The man shared that he could "easily do 10 beers a day with no problem," that his psychiatrist labeled him a "borderline alcoholic" who recommended no more than "14 mixed drinks a week." "Borderline alcoholic," I thought to myself, "my ***!" I also wanted to suggest to the guy that he ask his probation officer to assign him to another so-called psychiatrist who'd even use the term "borderline" and basically give someone "permission" to do "14 mixed drinks a week." I heard the guy do a lot of "blaming" on the wife he was divorcing and, maybe incorrectly, on his ex-employer who may have fired the guy because of his drinking.
Somewhere in all the guy's talking, I shared with him that I, too, am an alcoholic and that, for me, there is no such thing as "borderline" and that, when I came to face what my drinking had cost me, I had no choice but to accept that I am an alcoholic and that I and only I am responsible for the problems, the losses, that my drinking cost me. The guy seemed almost stunned when he asked me how much I "keeping (my) drinking to" and I answered that I don't drink at all. He asked "how" I could "do it" without "at least a few beers," and my answer to him was the same to everyone else who asks: when the consequences of being drunk are too high for me to be responsible to, there is no choice - don't drink at all.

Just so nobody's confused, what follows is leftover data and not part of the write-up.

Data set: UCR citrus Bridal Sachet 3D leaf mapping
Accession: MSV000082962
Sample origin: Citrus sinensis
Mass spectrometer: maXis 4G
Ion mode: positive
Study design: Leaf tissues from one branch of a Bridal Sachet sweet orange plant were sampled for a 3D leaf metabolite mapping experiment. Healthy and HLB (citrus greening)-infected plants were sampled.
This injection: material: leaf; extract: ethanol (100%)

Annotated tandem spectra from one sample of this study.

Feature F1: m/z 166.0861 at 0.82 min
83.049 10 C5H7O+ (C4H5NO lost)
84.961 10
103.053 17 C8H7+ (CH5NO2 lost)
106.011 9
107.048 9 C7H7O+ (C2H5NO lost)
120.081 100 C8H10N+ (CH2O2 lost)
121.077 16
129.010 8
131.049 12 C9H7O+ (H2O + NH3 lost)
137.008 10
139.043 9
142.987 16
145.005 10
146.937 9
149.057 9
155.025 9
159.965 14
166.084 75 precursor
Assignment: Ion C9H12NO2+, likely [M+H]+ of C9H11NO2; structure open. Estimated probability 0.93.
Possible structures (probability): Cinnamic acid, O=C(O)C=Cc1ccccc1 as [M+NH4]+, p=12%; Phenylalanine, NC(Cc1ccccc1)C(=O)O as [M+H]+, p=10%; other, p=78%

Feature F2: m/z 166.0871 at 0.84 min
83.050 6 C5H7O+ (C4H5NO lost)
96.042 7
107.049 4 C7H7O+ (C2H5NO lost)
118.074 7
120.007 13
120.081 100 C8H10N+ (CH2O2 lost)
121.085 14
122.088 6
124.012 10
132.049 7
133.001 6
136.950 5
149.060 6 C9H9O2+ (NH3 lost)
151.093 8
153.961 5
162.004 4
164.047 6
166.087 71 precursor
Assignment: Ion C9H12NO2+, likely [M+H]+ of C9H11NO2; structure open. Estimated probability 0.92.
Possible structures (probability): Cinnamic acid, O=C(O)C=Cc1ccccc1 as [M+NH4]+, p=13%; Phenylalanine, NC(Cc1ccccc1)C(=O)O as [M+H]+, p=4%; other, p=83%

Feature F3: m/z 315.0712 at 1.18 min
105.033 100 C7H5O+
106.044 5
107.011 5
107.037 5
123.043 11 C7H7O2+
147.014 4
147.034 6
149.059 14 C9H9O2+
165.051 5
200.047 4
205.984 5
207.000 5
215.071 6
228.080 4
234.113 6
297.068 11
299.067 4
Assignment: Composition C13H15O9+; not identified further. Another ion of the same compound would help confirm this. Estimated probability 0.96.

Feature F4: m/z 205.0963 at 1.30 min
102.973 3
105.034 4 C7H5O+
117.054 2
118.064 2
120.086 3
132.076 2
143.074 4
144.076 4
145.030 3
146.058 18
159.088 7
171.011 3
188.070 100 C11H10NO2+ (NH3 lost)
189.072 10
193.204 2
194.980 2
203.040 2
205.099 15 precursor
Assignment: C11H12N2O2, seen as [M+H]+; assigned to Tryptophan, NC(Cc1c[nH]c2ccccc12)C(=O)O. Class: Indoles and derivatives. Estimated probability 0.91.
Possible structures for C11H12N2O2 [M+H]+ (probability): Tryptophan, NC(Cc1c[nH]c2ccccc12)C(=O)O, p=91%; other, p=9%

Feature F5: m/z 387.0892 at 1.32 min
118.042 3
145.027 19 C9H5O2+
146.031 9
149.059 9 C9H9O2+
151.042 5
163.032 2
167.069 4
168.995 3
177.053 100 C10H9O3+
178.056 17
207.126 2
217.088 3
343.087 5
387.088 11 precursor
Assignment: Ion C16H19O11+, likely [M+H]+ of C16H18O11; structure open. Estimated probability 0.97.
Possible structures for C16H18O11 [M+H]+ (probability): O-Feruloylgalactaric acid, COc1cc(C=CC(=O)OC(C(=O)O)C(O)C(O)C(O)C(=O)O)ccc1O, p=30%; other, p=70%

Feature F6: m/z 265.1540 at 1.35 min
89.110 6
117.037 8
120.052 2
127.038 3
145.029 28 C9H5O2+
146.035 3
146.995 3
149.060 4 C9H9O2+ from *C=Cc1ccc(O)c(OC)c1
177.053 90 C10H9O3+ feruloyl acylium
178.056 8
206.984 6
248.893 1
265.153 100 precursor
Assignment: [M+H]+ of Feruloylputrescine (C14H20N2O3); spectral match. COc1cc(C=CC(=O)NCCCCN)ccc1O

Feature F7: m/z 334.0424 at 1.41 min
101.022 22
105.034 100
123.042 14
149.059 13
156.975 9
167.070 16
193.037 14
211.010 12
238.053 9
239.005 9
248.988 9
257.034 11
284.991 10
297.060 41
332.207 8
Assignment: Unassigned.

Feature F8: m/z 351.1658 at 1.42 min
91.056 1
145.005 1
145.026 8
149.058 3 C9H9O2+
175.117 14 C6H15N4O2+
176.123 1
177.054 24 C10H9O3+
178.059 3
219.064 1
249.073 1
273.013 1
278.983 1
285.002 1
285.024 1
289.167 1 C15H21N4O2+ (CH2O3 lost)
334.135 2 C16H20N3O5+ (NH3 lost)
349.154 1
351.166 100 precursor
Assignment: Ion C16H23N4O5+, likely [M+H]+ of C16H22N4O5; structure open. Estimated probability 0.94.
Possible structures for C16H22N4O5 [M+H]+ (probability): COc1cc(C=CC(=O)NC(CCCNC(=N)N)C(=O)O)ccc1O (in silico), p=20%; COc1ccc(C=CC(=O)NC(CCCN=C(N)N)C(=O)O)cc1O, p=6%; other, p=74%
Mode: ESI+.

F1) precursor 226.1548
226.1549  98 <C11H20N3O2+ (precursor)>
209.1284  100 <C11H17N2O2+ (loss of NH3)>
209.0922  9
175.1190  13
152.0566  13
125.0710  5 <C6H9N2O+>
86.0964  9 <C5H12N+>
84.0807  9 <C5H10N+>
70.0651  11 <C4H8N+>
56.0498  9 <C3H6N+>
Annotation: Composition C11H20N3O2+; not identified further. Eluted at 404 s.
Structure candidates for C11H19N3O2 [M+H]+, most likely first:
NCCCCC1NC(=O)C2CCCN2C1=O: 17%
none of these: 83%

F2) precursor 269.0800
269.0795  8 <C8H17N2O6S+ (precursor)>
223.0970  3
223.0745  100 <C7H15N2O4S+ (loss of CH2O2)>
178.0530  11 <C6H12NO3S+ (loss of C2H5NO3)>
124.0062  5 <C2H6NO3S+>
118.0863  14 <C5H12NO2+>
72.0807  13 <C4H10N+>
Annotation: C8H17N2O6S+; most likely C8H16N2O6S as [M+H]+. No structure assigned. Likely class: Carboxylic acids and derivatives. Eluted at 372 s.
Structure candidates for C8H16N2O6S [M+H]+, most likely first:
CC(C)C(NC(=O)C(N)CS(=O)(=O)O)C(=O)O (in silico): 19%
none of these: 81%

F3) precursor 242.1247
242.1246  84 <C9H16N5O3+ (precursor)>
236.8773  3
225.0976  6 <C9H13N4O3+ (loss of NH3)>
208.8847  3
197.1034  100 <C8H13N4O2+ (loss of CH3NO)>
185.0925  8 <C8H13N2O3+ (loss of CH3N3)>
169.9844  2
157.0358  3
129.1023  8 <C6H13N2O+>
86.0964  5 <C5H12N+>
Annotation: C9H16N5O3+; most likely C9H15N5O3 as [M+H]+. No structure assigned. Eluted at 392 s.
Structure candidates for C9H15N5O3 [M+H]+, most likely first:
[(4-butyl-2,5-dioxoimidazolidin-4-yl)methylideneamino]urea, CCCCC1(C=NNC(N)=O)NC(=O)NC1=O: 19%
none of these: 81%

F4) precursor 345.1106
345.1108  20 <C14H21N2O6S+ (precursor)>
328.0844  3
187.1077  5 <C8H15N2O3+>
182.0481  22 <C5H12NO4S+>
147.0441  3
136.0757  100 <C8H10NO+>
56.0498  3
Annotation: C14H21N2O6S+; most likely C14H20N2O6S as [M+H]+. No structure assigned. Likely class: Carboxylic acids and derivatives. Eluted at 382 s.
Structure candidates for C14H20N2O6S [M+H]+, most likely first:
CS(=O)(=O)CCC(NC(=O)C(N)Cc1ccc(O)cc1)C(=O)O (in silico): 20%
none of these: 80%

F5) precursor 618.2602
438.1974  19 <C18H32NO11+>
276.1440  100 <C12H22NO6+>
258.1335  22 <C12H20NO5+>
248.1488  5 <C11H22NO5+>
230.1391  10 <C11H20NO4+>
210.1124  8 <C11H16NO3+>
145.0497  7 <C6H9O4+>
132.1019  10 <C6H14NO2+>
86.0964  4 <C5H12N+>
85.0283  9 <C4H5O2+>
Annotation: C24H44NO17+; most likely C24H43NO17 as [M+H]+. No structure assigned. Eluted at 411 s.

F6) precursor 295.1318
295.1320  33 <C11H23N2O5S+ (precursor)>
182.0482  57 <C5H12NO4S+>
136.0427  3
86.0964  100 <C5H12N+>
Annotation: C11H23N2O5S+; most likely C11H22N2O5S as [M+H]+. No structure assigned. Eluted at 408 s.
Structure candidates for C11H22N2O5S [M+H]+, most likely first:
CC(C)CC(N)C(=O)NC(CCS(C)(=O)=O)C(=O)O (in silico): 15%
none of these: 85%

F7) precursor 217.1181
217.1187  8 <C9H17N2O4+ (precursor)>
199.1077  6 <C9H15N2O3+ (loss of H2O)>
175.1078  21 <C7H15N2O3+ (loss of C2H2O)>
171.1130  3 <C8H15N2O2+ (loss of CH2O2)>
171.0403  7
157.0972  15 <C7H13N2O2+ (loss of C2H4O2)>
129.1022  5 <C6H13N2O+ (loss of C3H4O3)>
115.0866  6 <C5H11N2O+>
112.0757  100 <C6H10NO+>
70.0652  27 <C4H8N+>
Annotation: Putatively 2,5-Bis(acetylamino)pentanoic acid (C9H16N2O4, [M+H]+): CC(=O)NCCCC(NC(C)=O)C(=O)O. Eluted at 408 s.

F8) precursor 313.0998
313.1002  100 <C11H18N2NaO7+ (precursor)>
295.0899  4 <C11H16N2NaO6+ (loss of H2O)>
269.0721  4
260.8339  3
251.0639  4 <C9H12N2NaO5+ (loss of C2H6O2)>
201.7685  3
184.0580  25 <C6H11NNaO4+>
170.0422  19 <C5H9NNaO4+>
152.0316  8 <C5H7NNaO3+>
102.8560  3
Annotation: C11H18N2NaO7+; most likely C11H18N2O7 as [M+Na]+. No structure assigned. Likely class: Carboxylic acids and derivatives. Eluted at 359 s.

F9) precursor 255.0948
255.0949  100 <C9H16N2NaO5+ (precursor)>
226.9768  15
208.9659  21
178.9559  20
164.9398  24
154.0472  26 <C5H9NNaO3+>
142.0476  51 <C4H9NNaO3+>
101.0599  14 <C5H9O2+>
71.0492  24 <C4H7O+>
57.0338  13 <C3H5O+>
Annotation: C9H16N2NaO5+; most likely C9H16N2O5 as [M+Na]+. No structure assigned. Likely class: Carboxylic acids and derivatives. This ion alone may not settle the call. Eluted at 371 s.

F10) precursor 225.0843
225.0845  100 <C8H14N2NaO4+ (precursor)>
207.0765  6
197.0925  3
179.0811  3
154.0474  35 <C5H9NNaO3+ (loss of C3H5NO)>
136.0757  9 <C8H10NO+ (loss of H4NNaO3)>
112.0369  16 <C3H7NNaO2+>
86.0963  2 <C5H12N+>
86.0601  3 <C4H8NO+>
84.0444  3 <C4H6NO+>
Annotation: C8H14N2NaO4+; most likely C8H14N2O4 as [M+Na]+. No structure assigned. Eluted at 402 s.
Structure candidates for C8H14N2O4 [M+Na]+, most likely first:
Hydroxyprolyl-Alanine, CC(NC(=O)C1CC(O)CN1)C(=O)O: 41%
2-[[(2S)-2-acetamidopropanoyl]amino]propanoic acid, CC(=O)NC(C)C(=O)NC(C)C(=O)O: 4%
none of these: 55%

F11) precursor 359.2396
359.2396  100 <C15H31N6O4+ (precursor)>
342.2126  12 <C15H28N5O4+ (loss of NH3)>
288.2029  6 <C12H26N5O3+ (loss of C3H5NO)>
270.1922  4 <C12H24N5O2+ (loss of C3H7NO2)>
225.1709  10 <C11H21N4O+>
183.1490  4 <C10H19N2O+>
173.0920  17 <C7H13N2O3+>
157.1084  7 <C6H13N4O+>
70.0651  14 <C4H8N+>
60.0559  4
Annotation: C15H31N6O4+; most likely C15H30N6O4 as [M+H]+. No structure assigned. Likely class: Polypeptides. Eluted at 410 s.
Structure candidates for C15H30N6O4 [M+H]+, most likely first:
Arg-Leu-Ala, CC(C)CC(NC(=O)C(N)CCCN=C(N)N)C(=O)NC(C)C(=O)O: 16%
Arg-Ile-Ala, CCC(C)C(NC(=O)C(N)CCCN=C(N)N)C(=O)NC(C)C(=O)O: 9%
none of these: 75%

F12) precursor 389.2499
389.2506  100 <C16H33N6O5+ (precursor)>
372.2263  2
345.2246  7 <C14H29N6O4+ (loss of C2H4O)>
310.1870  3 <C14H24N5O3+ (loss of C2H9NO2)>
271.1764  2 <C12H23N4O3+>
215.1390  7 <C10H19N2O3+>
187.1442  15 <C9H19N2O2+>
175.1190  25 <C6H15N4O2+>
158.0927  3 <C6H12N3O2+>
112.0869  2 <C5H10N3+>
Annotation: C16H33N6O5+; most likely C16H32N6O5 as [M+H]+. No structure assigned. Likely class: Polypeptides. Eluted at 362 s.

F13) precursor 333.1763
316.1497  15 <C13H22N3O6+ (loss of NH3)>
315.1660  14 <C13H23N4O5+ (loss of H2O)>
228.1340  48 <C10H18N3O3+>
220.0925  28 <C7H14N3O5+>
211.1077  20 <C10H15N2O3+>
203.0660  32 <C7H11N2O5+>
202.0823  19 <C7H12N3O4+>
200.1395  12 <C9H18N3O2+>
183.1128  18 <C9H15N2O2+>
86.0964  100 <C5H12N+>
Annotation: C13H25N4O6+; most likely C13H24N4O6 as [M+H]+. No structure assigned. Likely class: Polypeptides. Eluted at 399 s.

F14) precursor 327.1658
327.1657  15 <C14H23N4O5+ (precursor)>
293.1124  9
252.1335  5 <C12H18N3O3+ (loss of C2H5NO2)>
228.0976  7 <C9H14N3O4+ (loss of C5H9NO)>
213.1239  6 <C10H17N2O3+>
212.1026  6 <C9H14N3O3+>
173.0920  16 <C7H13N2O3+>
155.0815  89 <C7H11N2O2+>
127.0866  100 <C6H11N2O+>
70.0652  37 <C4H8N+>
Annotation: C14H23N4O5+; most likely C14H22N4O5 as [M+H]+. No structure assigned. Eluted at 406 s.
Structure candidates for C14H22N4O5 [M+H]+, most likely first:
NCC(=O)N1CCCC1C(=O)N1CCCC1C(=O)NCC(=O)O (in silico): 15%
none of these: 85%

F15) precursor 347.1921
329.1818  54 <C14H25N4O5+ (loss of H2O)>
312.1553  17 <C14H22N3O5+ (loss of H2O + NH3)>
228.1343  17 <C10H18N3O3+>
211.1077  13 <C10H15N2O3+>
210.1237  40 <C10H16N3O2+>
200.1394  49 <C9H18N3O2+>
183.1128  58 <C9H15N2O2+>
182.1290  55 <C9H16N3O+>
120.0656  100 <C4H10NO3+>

Even though the guy lives in the same building as I do but on another floor, I'm guessing I'll run into him again. I hope so. If I do and he wants to talk about his drinking, I embrace the prospect of this 12th-Stepping. I think the guy pretty much knows that his drinking has already cost him dearly - a DUI that will be on his driving record for seven years in this state, triple car insurance premiums for at least three years, probably his marriage, his children, and his job. But, if he's anything like me - and I think he is - he's absolutely terrified about starting all over again. I hope I get the chance to assure him that, even though life for him right now may look insurmountable, starting over can happen. It's going to take a lot - a LOT - of hard work, a lot of honesty and probably a lot of time, and starting over won't be easy; it never is. But it is possible.
That's what I hope to be able to tell the guy someday.